Referring to FIG. 2, which provides a more detailed view of ionization chamber 32 and collector assembly 132 of FIG. 1, the gas flows into an ionizing chamber 32 through holes 23 and is subjected to a low level radiation by means of a layer 28 of radioactive substance distributed on the inner surface of ionization chamber 32. A suitable low level radiation coating contains Thorium 232 which is an alpha source causing formation of positive and negative ion pairs from gas molecules passing through the ionization chamber 32. Taking the operation of the first collecting chamber 34, we see that gas enters the collecting chamber 34 through holes 36 flowing past the electrode 26 to the gas outlet 37. A positive voltage is imposed between the collector electrode 35 through the collector load 42, and a negative voltage on electrode 26 by means of a DC source 40 of voltage V1. The collector electrode 35 is insulated from the chamber walls with the insulators 39. Negatively charged ions are collected on the collector electrode 35, this action being assisted by the repulsion from the negative charged electrode 26. The current flowing into a collector load 42 may be amplified in an amplifier 44, and recorded on recorder 48.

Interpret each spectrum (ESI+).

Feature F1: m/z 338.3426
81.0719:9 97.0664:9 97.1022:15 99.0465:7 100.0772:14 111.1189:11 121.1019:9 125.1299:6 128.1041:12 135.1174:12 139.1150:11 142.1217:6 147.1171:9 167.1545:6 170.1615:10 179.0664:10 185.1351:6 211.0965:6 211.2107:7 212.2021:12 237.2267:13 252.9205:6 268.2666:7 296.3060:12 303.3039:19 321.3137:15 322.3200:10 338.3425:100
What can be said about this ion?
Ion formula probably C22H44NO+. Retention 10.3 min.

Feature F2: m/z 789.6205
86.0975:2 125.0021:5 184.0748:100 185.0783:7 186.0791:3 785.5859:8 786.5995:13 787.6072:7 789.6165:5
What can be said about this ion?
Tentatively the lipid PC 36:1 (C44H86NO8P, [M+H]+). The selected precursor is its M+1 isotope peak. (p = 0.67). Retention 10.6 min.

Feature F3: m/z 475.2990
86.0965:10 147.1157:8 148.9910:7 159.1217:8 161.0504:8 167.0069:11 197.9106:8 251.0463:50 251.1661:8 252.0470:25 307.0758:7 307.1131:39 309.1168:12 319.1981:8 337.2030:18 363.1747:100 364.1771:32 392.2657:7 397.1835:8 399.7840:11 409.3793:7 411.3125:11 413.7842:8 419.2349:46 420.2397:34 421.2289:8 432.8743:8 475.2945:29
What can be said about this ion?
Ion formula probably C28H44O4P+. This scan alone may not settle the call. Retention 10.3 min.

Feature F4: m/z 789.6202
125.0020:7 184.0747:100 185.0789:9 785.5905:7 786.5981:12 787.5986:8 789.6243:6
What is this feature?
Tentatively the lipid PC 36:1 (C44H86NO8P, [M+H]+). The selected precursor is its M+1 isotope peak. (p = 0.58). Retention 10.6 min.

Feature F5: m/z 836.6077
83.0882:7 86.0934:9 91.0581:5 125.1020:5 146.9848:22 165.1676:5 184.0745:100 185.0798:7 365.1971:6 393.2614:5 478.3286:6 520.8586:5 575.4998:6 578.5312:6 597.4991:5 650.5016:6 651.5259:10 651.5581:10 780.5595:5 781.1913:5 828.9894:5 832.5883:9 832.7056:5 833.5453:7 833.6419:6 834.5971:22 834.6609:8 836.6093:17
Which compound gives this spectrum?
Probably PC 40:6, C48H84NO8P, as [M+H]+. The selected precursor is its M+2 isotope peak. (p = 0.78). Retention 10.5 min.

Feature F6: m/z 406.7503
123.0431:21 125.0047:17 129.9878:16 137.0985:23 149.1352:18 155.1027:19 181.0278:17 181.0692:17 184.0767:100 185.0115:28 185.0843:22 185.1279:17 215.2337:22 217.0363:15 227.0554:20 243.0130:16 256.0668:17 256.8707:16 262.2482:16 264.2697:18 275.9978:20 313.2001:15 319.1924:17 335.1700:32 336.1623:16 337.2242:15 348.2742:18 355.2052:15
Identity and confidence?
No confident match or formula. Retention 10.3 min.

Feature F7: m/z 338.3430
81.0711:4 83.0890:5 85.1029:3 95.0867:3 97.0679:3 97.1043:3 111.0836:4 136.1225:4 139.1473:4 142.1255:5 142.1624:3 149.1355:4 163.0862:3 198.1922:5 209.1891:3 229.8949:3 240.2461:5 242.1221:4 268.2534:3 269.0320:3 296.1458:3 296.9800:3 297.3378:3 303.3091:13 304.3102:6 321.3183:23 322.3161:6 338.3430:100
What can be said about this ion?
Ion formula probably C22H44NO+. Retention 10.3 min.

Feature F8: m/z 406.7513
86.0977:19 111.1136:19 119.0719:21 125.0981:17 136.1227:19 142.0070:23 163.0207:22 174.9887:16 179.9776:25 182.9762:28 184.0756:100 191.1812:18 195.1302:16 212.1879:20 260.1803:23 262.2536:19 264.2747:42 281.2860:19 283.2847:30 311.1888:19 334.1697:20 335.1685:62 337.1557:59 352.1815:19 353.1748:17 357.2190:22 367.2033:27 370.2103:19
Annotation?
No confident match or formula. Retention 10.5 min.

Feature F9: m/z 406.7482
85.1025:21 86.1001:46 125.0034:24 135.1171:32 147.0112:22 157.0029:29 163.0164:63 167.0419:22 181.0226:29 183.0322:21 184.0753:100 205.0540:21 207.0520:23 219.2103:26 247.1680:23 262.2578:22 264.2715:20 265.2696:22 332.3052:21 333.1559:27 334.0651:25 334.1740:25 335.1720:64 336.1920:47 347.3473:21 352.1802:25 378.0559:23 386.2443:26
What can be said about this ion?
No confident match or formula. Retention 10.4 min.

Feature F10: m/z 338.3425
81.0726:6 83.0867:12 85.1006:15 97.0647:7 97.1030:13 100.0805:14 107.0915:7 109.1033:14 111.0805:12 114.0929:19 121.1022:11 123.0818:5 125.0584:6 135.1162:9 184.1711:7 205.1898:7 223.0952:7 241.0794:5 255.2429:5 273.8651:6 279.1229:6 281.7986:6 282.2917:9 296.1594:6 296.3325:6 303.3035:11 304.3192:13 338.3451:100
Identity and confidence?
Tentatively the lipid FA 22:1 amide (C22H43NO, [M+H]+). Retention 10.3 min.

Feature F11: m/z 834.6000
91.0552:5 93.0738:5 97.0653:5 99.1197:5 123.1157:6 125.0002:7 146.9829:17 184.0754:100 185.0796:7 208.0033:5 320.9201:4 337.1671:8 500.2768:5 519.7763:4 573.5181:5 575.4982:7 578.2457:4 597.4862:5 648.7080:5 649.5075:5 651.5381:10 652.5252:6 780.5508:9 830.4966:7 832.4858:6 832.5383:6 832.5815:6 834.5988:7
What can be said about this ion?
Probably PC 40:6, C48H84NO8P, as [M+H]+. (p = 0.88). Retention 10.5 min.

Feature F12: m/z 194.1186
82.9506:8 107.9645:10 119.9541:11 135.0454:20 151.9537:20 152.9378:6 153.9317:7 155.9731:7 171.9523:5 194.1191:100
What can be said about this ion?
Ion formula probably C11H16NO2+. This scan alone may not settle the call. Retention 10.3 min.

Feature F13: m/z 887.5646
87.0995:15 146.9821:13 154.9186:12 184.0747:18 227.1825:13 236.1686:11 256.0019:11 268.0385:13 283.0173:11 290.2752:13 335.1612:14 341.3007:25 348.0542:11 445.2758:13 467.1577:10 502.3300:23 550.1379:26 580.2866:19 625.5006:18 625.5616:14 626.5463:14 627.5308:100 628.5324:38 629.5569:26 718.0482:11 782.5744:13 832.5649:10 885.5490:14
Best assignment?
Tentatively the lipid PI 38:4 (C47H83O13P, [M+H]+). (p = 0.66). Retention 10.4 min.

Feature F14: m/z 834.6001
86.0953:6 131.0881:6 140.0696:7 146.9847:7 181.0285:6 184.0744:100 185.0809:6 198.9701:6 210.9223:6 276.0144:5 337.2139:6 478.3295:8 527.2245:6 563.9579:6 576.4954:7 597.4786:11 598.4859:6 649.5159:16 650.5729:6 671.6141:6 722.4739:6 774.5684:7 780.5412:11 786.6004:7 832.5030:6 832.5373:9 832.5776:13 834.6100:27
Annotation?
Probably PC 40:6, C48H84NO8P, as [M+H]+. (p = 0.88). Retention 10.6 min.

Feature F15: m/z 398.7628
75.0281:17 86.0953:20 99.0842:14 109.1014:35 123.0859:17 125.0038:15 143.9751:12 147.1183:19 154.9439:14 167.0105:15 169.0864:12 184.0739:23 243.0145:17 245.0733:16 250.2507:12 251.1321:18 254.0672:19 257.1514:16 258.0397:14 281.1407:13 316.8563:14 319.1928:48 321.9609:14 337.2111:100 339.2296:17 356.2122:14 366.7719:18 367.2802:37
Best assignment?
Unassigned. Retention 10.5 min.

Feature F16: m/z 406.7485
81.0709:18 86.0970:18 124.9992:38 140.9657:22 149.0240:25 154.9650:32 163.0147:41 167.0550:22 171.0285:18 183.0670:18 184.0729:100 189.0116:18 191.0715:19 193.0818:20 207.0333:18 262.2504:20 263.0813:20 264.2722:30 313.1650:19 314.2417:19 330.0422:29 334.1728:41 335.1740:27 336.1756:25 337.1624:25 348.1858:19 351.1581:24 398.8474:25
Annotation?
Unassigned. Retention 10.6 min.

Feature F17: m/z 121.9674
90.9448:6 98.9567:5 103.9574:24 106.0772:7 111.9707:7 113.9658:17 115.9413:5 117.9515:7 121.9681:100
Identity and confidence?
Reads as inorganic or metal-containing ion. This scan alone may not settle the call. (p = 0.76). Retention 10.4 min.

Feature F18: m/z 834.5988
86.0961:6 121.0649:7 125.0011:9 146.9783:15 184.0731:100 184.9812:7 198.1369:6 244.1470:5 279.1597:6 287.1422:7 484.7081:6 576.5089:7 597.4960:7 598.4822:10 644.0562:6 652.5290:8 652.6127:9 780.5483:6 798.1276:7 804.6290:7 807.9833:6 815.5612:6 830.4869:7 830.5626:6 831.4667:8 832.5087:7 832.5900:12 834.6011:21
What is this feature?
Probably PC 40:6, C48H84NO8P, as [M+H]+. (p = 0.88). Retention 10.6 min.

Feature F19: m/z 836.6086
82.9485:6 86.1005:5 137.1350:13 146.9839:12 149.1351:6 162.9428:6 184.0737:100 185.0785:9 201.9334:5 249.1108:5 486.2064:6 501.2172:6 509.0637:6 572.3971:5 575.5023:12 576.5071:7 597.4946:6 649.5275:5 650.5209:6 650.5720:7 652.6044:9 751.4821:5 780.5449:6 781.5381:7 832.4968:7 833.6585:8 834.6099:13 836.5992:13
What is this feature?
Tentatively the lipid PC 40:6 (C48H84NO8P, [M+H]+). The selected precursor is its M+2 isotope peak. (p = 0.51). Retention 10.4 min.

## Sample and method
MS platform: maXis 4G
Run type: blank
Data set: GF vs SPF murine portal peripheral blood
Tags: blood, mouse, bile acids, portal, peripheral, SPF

Similarly, the ionized gas enters collector chamber 134 through holes 136 flowing past the electrode 126 to the gas outlet 137. The gas enters return conduit 24 through gas outlet 137. A positive voltage is imposed on collection chamber 134 and the collector electrode 135 and a negative voltage on electrode 126 by means of a DC source 140. DC source 140 as will be discussed below is of a higher potential than source 40.